It has been known for some time that the broadband structure of optical and near-infrared (NIR) extinction curves varies with location in the Galaxy (see Schlafly et al. 2016 for a review). Likewise, spatially variable narrow band extinction features, called diffuse interstellar bands (DIBs), have also been studied extensively (e.g., Herbig 1995). In contrast, weak structure in optical and NIR extinction curves over intermediate wavelength intervals (i.e., several hundred to ∼1000 Å) is known to exist, but has received far less attention. This structure was first reported by Whiteoak (1966) and termed "very broad structure" (VBS). The VBS is typically identified as a broad depression (i.e., reduced extinction) in extinction curves over the region 1.5≲*λ*^{−1}≲2.0 *μ*^{−1} (Whittet et al. 1976; Schild 1977; Walker et al. 1980). However, York (1971) and Hayes et al. (1973) recognized that it could also be a minimum associated with larger, more complex structure. In this paper, we collectively refer to these features, including the VBS, as intermediate scale structure, or ISS. Interestingly, there is little evidence for DIBs or ISS in the UV or far-UV (e.g., Clayton et al. 2003; Gordon et al. 2009).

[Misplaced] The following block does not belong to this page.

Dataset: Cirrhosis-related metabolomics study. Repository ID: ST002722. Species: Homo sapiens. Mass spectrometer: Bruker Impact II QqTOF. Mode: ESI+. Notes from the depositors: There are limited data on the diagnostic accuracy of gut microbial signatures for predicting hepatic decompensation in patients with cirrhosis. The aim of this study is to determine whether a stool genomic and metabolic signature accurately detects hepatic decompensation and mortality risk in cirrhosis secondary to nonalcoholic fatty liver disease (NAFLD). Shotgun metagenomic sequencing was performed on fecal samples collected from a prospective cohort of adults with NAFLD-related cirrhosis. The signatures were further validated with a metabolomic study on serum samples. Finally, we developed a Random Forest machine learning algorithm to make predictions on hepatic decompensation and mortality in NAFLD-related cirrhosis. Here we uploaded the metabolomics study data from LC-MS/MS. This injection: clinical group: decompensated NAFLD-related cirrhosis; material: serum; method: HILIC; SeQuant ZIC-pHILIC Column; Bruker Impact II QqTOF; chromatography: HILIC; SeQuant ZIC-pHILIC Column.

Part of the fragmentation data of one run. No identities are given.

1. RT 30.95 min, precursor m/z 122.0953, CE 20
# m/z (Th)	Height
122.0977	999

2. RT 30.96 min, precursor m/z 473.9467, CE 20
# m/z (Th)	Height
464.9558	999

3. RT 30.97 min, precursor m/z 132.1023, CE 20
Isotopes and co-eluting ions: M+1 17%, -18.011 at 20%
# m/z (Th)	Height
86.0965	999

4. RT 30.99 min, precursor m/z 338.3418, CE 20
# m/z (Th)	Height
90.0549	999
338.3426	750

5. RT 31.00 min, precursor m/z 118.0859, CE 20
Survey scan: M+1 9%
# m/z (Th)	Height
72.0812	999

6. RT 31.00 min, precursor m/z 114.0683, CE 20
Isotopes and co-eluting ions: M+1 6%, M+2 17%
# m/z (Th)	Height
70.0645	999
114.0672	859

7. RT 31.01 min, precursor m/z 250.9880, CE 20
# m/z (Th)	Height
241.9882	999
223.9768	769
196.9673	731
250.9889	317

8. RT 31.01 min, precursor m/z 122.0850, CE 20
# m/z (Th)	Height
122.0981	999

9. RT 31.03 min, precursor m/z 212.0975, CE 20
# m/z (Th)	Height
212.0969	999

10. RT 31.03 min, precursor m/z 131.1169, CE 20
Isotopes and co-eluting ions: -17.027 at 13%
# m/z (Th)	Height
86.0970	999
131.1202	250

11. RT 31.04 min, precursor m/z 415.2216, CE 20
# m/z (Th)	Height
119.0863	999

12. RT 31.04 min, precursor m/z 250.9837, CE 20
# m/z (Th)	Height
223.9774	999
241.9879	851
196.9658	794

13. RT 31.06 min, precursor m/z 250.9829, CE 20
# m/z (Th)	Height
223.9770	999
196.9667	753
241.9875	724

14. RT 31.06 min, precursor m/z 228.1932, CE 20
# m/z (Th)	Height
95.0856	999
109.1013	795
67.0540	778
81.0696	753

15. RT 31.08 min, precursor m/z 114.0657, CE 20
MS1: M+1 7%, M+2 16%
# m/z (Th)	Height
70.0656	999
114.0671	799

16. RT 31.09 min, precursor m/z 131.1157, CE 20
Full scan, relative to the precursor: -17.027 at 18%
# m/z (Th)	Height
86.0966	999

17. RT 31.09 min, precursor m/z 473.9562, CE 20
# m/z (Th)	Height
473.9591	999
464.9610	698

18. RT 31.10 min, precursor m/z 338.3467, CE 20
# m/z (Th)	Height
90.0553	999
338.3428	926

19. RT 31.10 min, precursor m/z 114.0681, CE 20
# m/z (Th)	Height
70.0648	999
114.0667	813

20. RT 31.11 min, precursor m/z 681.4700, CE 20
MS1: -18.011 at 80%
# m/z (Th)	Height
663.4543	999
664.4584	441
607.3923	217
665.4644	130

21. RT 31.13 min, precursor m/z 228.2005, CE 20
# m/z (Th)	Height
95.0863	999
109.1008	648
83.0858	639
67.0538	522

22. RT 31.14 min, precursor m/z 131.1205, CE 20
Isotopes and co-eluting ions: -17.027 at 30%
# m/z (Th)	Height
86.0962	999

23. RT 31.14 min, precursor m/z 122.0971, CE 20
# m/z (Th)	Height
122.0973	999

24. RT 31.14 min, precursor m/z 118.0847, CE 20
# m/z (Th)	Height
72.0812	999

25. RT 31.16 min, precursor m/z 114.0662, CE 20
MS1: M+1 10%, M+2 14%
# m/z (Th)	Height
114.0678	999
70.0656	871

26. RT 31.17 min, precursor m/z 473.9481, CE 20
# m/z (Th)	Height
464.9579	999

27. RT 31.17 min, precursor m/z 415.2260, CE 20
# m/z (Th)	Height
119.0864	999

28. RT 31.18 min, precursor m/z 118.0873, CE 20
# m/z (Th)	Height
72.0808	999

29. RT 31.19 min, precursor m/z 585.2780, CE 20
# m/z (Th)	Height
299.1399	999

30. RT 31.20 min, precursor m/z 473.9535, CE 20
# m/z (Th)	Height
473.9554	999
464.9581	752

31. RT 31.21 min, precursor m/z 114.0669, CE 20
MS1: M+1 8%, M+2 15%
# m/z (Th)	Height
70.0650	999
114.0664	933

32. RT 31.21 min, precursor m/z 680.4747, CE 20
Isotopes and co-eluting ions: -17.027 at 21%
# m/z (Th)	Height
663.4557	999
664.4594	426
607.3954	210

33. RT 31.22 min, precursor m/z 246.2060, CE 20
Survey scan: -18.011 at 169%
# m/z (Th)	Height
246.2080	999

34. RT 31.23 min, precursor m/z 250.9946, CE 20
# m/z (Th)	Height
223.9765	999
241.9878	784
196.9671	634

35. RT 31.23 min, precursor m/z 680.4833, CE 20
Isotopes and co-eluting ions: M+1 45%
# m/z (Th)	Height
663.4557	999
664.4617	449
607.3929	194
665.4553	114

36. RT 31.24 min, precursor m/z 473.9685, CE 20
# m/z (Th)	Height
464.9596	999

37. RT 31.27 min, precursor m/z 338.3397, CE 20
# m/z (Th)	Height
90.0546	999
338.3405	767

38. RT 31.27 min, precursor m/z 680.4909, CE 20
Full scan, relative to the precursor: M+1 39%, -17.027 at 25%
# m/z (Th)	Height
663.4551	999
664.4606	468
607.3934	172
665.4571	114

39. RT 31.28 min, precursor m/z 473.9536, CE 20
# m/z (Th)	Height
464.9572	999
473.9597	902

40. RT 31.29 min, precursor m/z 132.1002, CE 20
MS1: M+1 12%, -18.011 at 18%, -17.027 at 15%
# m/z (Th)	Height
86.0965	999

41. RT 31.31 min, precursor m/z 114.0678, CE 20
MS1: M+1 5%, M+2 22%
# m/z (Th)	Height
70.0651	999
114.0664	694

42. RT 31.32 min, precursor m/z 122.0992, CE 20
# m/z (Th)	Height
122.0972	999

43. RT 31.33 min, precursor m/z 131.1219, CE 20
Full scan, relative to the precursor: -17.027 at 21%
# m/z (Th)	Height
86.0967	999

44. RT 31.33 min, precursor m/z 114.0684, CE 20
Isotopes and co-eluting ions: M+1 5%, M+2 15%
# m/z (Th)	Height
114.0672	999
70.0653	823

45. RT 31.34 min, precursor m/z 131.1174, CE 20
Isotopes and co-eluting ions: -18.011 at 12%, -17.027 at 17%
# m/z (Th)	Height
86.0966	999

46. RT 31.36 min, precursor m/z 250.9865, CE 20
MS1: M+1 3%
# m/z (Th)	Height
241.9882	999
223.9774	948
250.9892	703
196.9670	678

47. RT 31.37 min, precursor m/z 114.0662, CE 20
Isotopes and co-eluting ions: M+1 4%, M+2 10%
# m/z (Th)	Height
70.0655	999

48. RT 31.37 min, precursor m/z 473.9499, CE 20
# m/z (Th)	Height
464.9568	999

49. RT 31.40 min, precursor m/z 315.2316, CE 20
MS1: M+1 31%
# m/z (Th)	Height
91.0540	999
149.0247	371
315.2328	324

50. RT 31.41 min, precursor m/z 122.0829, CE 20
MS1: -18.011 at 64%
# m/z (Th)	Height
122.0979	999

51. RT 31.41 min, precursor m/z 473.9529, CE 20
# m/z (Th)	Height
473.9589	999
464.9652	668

Recently, Fitzpatrick et al. (2019, hereafter Paper VII) have constructed a set of high signal-to-noise spectrophotometric extinction curves which are ideal for studying the nature of the relatively weak ISS. In this paper, we utilize the Paper VII data to examine the nature and variability of the ISS in detail. We do this using two distinct approaches. The first is purely empirical and does not rely on any assumptions about the form of the structure. The second approach uses a parameterization of the curves to quantify the features identified in the empirical analysis.